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article imageOp-Ed: Dangerous Cloud Act passed as part of Omnibus spending bill

By Ken Hanly     Mar 25, 2018 in Politics
Washington - The Cloud Act ( Clarifying Lawful Overseas Use of Data Act) was a last minute addition to the $1.3 trillion federal spending bill. The bill will allow the U.S. government more access to data on Americans for law enforcement purposes.
The bill also allows foreign governments access to U.S. companies for data on their own citizens.
Cloud Act hidden in Omnibus spending bill.
The Cloud Act was added to the Omnibus spending bill on Wednesday evening ahead of the voting that took place on Thursday.
The inclusion ensures there is no separate discussion or voting on the bill. The Omnibus bill passed by 256-167 In the House and 65-23 in the Senate.
Cloud Act criticized by rights groups
Privacy advocates such as the Electronic Frontier Foundation (EFF) were critical of the bill. After the bill passed the EFF said that "this final, tacked-on piece of legislation will erode privacy protections around the globe".
On March 22, the day of the vote, Senator Rand Paul tweeted: “Congress should reject the CLOUD Act because it fails to protect human rights or Americans’ privacy...gives up their constitutional role, and gives far too much power to the attorney general, the secretary of state, the president and foreign governments." He then noted that Congress could not reject the Act because without any legislative action or review it got placed into the Omnibus bill.
The ACLU's objections
The American Civil Liberties Union (ACLU) posted a letter on the act on March 12. The letter said that in the opinion of the ACLU the bill “undermines privacy and other human rights, as well as important democratic safeguards,” because it bypassed Congress and the existing stored information procedure and placed authority in the executive branch.
The act also does not exclude the US making deals with governments that have human rights abuses. It also allows foreign governments to directly contact US companies for data requests without any judicial review. In other words the bill has much less oversight that might detect violations of privacy rights.
Part of the ACLU letter reads: "The CLOUD Act undermines the rights of individuals both inside and outside the U.S. The legislation would, among other things: (1) allow foreign governments to wiretap on U.S. soil under standards that do not comply with U.S. law; (2) give the executive branch the power to enter into foreign agreements without Congressional approval, including in cases where countries have a concerning human rights record; (3) allow foreign governments to obtain information that could pertain to individuals in the U.S. without meeting constitutional standards; and (4) possibly facilitate foreign government access to information that is used to commit human rights abuses, like torture."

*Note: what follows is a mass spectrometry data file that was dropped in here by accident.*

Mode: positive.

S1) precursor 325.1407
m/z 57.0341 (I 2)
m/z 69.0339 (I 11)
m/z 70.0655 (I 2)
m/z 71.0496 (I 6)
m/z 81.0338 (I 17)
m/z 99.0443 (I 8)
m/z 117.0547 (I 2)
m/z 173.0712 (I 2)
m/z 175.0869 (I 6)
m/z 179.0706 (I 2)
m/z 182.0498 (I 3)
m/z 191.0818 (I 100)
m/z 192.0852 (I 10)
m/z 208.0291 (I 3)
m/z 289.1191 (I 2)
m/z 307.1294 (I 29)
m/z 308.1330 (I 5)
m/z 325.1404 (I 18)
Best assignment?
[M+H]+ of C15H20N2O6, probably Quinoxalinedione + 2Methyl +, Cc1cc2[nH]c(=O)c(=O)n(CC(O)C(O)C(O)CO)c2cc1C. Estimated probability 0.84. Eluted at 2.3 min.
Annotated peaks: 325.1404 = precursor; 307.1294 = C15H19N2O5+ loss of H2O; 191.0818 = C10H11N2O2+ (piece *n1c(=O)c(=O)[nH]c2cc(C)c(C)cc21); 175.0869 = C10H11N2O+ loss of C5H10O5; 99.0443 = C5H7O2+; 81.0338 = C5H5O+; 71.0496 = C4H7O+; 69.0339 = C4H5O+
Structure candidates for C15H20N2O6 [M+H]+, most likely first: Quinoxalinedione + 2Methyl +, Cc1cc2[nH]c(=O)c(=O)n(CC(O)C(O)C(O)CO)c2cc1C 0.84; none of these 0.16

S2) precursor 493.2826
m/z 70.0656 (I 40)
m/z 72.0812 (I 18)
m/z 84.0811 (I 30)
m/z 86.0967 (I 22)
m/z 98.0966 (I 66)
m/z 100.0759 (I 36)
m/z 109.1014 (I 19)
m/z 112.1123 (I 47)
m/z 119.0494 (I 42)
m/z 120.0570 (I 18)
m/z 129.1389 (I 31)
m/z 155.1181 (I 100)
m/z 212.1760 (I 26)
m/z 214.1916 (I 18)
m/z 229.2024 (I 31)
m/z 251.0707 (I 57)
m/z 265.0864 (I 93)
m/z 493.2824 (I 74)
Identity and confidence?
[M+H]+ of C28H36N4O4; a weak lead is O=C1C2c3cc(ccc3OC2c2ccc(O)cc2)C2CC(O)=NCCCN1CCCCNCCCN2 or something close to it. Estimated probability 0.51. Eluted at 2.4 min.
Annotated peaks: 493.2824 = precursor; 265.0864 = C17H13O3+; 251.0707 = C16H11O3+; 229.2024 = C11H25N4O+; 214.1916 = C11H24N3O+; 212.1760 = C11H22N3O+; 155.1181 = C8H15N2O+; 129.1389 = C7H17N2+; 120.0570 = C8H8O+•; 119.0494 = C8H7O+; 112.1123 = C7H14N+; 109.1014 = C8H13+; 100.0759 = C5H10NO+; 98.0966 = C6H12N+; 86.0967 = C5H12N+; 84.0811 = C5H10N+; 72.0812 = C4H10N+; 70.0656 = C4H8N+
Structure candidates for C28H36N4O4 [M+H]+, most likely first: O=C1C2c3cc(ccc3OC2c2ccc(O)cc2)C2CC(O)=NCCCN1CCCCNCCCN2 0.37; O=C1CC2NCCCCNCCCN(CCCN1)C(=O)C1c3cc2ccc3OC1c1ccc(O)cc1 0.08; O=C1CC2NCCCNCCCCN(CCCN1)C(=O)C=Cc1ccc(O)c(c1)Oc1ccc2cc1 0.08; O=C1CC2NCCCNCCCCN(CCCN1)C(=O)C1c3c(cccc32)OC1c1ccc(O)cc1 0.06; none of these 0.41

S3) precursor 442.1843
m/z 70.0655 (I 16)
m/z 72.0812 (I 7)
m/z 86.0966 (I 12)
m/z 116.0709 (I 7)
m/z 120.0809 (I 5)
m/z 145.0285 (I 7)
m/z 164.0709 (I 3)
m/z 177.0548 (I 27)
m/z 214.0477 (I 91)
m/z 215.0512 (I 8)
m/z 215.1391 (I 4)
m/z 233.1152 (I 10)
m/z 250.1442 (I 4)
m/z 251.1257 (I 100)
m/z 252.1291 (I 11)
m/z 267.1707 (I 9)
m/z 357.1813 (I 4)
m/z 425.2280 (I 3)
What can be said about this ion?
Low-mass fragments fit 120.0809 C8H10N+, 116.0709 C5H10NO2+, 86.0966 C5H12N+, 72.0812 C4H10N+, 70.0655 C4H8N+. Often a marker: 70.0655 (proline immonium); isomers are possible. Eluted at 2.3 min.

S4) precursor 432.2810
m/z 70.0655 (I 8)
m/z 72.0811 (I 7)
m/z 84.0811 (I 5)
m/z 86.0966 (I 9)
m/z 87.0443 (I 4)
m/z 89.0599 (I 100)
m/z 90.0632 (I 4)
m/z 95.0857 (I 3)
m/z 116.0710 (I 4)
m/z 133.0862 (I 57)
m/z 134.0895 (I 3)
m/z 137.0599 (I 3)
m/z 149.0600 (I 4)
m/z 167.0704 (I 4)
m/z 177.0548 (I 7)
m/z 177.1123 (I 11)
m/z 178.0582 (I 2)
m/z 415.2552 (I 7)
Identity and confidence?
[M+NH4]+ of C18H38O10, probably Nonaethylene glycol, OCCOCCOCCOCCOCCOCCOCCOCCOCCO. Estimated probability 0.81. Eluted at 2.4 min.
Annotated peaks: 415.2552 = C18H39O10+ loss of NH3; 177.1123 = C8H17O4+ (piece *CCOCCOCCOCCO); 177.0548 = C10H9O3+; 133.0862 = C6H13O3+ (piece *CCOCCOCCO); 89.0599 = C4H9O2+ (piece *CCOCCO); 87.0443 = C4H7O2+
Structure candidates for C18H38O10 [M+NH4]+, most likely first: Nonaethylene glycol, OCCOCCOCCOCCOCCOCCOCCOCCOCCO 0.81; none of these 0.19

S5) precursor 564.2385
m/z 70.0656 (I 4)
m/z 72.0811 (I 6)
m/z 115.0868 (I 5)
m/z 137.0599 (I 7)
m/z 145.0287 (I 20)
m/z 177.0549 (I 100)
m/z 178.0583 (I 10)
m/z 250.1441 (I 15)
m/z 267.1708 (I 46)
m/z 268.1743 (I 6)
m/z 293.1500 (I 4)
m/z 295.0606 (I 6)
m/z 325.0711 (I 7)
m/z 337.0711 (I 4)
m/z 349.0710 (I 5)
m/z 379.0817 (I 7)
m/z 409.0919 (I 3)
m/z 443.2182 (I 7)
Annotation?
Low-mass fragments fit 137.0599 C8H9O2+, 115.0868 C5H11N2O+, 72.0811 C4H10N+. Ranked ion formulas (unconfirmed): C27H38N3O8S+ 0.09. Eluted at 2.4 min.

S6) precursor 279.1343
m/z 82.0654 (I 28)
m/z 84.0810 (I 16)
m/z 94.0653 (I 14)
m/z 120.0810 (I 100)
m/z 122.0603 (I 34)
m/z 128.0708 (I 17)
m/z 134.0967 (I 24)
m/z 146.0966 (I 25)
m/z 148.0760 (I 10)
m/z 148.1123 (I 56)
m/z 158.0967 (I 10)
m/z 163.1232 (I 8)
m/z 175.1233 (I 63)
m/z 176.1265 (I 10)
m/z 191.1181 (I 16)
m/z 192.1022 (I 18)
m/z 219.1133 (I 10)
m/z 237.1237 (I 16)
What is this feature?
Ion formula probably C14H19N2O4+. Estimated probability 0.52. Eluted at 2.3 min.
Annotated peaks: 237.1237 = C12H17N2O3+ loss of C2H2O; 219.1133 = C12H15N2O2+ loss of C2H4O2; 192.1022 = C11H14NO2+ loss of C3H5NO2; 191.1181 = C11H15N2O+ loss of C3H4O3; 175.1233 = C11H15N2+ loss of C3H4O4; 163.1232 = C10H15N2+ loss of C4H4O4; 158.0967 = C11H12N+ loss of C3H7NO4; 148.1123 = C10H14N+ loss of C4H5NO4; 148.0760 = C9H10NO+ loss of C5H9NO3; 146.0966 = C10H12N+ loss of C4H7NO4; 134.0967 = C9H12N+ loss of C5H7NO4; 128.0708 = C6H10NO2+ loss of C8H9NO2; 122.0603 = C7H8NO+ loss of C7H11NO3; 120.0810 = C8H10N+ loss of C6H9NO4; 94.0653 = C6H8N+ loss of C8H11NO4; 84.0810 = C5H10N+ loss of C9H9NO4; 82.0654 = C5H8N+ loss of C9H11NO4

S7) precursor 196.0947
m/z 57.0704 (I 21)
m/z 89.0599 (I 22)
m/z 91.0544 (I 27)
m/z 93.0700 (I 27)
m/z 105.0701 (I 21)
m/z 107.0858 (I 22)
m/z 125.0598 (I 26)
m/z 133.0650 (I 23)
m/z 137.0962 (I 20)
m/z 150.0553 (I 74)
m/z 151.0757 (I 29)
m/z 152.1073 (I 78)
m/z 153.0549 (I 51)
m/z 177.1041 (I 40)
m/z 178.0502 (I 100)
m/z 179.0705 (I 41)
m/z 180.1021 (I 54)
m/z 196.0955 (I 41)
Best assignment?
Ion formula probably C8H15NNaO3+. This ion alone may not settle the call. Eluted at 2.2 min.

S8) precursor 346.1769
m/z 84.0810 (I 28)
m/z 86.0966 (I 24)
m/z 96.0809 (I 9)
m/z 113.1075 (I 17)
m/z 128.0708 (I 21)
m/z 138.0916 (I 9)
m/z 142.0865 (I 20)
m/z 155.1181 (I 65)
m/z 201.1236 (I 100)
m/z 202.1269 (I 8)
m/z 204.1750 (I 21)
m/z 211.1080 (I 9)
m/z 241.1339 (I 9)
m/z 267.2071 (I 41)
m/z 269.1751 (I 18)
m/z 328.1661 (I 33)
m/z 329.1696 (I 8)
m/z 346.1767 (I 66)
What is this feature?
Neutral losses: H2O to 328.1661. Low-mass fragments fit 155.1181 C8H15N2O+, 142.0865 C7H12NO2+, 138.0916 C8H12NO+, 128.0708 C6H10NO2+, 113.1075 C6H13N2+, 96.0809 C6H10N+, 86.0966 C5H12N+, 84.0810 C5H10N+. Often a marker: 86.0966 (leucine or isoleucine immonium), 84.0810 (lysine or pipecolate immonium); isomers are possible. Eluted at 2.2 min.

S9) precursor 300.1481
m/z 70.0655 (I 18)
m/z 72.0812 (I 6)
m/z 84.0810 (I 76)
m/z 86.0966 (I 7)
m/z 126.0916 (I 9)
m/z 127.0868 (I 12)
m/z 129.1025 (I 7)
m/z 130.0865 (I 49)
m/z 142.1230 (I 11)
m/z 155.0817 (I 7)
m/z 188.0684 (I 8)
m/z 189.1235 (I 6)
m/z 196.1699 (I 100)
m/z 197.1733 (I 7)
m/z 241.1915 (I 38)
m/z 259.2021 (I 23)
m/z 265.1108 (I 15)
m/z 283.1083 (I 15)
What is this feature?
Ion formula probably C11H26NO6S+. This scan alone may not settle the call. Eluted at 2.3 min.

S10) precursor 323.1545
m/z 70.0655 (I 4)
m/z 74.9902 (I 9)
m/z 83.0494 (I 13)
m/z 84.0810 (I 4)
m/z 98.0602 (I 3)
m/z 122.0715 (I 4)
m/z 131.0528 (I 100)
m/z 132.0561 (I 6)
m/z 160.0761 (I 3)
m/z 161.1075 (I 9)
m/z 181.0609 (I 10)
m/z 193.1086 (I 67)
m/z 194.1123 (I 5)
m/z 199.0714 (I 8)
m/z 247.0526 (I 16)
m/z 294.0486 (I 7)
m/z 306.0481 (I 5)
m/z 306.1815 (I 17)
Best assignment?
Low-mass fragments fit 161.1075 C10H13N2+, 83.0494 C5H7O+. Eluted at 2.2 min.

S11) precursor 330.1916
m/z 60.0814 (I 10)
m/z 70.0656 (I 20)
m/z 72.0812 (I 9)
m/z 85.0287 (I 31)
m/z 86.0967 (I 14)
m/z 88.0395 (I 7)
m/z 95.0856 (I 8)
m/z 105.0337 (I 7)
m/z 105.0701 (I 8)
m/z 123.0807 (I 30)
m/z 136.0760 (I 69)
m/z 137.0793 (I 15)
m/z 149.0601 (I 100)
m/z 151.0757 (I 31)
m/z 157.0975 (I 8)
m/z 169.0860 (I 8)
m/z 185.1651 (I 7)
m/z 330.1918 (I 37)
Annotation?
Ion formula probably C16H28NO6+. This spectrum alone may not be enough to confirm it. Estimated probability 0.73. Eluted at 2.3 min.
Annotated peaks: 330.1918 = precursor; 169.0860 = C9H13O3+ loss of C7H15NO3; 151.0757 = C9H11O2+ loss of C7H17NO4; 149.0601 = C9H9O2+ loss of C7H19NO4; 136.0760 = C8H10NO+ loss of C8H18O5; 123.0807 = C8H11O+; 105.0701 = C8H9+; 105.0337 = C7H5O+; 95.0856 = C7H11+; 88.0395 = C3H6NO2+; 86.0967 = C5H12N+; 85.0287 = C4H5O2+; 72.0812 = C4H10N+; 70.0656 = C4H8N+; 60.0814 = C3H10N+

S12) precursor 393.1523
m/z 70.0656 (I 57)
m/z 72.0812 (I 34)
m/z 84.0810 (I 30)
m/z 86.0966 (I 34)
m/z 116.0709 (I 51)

Big tech firms are big supporters of the bill.
In spite of the fact that in actuality the CLOUD bill detracts from privacy protection a number of big tech companies wrote a joint letter supporting it.
A letter on February 6th written jointly by Apple, Facebook, Google, Microsoft and Oath said: “Our companies have long advocated for international agreements and global solutions to protect our customers and Internet users around the world. We have always stressed that dialogue and legislation - not litigation - is the best approach. If enacted, the CLOUD Act would be notable progress to protect consumers’ rights and would reduce conflicts of law.”
Microsoft again posted a letter supporting the bill on March 21, stating that the Cloud Act claiming that the bill: “Creates a modern legal framework for how law enforcement agencies can access data across borders. It’s a strong statute and a good compromise that reflects recent bipartisan support in both chambers of Congress, as well as support from the Department of Justice, the White House, the National Association of Attorneys General and a broad cross section of technology companies [...] it gives tech companies like Microsoft the ability to stand up for the privacy rights of our customers around the world. .."
If the bill has all these virtues, why was it not examined by any committee in either House or Senate? It received no hearing.
Behind closed doors, Congressional leaders decided to tack this bill onto a 2,237 page bill that was meant solely to appropriate money for government spending. Legislators were handed the bill at 8:00 p.m. the evening before a morning vote. One can imagine how thoroughly the contents were examined.
No doubt there was considerable lobbying by Big Tech and others to have this happen, to ensure that there was no debate on a separate bill. The way that this bill was passed shows how little the U.S. Congress and Big Tech care about discussing privacy issues. Congress is moved by the interests of big corporations and acts so as to avoid any discussion of the Cloud Act so it can pass without any criticism.
This opinion article was written by an independent writer. The opinions and views expressed herein are those of the author and are not necessarily intended to reflect those of DigitalJournal.com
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